A lot of investors have certainly put their money into the VAS ETF.
There are quite a few reasons to consider it:
Exposure to ASX 300 shares
The VAS ETF could be one of the best ways to get exposure to the ASX share market.
Investors do get exposure to 300 businesses with this investment, but a lot of the allocation is on a few large businesses like BHP Group Ltd (ASX: BHP), CSL Limited (ASX: CSL), Rio Tinto Limited (ASX: RIO), Westpac Banking Corp (ASX: WBC), National Australia Bank Ltd (ASX: NAB), Australia and New Zealand Banking Group Ltd (ASX: ANZ) and Commonwealth Bank of Australia (ASX: CBA).
There are plenty of other names in the portfolio, though they become tiny parts of the portfolio the further down the ASX 300 list you go.
The annual management fee is an important part of the equation for the net returns. Vanguard ETFs are famous for having very low management fees.
The Vanguard Australian Shares Index ETF is no different. It has an annual management fee of 0.10%, which is really good.
The businesses that dominate the holdings of the ETF are typically known for paying big dividends – the banks, miners and so on.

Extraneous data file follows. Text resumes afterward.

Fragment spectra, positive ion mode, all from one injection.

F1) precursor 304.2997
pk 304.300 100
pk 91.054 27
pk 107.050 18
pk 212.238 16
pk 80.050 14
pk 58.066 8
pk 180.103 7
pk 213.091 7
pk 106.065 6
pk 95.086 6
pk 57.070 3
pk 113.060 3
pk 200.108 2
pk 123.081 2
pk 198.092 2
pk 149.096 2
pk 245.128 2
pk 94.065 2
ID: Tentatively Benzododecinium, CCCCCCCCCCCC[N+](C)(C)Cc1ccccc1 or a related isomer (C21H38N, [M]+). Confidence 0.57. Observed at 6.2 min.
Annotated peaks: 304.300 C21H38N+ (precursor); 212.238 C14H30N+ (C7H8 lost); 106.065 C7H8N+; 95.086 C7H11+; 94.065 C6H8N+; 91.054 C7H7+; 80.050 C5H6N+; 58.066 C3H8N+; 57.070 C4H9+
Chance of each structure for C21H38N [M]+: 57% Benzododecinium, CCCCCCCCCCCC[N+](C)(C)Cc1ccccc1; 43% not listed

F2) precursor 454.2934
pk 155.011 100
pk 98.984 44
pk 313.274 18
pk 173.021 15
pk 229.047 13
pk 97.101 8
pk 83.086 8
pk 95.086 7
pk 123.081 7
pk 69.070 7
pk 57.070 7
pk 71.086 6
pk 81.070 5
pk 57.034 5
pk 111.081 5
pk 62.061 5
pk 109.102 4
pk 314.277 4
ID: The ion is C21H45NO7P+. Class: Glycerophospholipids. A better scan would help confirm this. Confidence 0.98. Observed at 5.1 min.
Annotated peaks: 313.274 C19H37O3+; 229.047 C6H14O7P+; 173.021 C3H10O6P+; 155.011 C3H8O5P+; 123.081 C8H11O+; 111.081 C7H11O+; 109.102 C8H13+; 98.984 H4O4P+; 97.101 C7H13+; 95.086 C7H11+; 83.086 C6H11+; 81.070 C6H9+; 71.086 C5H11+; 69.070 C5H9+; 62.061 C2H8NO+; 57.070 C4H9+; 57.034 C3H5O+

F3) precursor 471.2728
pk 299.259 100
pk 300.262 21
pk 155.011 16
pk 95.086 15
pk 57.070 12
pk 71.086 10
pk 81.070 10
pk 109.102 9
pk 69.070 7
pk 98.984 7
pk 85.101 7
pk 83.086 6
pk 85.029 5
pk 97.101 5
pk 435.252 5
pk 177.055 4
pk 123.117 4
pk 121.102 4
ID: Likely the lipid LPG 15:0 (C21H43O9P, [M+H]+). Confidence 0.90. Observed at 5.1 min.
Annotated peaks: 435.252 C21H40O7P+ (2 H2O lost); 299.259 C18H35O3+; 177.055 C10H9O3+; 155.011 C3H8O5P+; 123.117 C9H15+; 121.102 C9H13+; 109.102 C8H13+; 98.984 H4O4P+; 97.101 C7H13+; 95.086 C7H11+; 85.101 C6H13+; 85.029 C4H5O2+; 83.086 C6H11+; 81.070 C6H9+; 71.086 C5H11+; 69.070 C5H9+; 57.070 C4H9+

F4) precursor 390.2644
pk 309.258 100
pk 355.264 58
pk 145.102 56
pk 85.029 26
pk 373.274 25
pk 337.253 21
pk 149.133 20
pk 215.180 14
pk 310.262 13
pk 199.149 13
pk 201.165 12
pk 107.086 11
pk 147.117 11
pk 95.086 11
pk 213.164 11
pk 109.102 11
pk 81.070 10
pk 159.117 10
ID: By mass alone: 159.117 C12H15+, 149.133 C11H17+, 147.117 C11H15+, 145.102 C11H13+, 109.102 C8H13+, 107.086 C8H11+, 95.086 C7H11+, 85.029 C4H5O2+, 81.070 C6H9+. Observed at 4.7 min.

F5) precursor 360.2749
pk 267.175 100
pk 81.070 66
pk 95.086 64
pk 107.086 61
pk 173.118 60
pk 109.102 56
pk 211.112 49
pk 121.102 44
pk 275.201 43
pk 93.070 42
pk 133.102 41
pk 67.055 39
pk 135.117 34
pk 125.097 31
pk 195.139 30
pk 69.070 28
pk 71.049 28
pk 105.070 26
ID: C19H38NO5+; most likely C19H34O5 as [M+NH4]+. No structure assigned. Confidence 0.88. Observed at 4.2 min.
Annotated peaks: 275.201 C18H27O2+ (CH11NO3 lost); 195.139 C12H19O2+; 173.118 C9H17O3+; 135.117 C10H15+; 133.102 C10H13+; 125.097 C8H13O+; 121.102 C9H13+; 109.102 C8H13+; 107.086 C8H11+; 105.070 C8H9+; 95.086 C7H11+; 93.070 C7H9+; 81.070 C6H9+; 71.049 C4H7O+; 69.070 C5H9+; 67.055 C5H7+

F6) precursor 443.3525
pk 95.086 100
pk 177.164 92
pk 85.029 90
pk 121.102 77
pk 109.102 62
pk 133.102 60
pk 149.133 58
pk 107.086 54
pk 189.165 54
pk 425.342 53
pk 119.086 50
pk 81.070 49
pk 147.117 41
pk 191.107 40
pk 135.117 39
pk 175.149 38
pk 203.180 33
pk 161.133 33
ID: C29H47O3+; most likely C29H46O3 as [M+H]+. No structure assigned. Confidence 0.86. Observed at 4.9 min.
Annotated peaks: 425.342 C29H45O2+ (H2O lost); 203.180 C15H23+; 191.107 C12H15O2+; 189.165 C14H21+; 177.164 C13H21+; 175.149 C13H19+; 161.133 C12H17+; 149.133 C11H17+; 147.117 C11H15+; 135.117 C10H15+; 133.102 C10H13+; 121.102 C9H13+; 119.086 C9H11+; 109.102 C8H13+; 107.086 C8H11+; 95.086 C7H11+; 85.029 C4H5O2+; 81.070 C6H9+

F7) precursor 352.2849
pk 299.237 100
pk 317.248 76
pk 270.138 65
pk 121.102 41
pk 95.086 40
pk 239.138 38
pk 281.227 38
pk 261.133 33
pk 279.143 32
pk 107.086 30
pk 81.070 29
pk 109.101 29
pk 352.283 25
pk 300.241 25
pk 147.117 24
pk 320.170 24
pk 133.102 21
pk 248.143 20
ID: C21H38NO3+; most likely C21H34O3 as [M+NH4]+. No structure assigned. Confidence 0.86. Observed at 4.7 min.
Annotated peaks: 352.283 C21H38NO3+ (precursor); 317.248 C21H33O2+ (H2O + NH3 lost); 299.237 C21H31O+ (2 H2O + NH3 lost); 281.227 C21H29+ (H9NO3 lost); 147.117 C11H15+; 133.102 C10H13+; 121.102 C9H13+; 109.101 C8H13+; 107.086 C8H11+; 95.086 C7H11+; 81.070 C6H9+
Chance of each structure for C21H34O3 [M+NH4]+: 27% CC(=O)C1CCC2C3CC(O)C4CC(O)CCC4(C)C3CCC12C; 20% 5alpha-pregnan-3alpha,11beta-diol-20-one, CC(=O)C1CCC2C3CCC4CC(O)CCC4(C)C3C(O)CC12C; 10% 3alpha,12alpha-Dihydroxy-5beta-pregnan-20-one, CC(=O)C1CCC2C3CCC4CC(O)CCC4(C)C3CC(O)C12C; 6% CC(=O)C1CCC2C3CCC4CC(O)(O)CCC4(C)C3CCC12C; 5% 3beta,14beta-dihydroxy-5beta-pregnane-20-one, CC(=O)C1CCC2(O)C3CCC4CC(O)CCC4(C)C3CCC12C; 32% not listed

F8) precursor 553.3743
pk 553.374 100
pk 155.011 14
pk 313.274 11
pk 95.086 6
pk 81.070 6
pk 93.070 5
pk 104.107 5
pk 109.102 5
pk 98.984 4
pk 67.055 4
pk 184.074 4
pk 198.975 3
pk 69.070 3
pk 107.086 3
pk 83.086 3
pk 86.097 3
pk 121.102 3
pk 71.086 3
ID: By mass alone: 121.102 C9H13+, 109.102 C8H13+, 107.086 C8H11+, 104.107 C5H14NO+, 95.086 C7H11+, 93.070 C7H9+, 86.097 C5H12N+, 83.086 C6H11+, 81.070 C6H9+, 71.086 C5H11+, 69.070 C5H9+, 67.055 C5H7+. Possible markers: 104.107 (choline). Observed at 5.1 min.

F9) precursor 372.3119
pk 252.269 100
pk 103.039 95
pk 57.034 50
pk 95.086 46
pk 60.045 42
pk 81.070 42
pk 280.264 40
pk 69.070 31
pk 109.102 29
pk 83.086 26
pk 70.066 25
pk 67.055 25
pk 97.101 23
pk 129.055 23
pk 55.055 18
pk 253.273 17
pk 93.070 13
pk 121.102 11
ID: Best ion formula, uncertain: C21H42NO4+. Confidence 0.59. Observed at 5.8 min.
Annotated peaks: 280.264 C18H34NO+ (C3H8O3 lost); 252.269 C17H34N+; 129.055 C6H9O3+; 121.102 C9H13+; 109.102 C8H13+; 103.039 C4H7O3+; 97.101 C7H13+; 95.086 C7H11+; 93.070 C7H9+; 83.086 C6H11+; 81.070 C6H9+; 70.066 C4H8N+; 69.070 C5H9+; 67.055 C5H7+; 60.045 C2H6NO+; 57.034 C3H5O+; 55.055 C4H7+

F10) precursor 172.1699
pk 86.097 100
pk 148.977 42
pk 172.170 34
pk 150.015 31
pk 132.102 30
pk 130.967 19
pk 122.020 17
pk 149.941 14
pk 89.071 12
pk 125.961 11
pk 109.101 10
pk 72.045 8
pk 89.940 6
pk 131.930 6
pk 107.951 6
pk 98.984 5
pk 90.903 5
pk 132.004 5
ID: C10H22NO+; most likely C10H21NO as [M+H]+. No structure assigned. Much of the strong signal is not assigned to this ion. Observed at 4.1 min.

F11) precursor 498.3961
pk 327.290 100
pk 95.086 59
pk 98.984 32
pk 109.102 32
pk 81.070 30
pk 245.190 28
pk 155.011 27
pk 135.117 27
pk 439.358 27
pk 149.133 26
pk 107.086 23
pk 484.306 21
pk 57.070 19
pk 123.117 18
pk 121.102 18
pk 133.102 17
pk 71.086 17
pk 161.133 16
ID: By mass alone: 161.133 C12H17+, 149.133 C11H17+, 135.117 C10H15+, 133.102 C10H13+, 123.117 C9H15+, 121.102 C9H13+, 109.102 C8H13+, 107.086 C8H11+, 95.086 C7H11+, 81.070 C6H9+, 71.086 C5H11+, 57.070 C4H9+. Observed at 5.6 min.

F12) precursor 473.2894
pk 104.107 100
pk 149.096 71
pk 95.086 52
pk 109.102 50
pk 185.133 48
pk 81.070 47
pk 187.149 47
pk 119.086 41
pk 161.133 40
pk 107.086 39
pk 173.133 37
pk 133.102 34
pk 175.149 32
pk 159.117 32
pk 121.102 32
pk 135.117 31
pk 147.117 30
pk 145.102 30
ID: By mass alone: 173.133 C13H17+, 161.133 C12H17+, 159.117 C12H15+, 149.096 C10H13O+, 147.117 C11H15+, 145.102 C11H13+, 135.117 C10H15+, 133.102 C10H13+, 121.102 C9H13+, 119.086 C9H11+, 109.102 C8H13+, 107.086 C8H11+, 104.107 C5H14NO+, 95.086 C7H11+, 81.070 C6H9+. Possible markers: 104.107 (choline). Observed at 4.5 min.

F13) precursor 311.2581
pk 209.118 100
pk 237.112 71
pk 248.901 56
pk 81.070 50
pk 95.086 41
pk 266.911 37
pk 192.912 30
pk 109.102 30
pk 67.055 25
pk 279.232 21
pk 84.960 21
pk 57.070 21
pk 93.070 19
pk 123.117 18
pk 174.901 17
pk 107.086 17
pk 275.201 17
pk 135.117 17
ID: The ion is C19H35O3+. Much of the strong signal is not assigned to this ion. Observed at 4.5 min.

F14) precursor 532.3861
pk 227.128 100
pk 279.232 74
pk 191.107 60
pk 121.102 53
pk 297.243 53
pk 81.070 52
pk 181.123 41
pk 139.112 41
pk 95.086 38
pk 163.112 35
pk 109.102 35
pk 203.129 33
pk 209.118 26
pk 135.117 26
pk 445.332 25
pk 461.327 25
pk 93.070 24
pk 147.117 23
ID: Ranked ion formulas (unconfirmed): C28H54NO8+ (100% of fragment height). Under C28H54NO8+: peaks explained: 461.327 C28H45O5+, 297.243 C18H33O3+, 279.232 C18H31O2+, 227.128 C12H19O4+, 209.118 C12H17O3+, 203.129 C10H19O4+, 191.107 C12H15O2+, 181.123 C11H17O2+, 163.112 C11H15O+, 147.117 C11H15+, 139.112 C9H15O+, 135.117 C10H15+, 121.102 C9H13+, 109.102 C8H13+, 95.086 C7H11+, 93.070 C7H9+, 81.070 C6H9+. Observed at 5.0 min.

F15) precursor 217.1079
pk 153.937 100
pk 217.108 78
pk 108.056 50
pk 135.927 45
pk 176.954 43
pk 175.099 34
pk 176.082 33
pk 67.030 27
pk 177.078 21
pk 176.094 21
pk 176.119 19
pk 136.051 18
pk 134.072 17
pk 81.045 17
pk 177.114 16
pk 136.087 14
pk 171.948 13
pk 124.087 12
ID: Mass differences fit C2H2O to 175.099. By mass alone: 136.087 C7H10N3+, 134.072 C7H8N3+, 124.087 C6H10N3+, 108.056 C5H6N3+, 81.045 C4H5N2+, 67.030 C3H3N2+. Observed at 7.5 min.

But COVID-19 has hit those dividends, though I expect they will recover over this reporting season.
An ETF simply passes through the dividends and distributions it receives, so if there are bigger dividends then the ETF can have a bigger yield.
Why I don’t think it’s the best option
The above points are attractive about Vanguard Australian Shares Index ETF.
But, the thing is, I think the total return is the best measure of success. ASX shares aren’t bad, but the blue chips are slow growers (at best).
There are quite a few other ETFs that may be able to produce stronger returns over the long-term such as Betashares Global Quality Leaders ETF (ASX: QLTY) and VanEck Morningstar Wide Moat ETF (ASX: MOAT).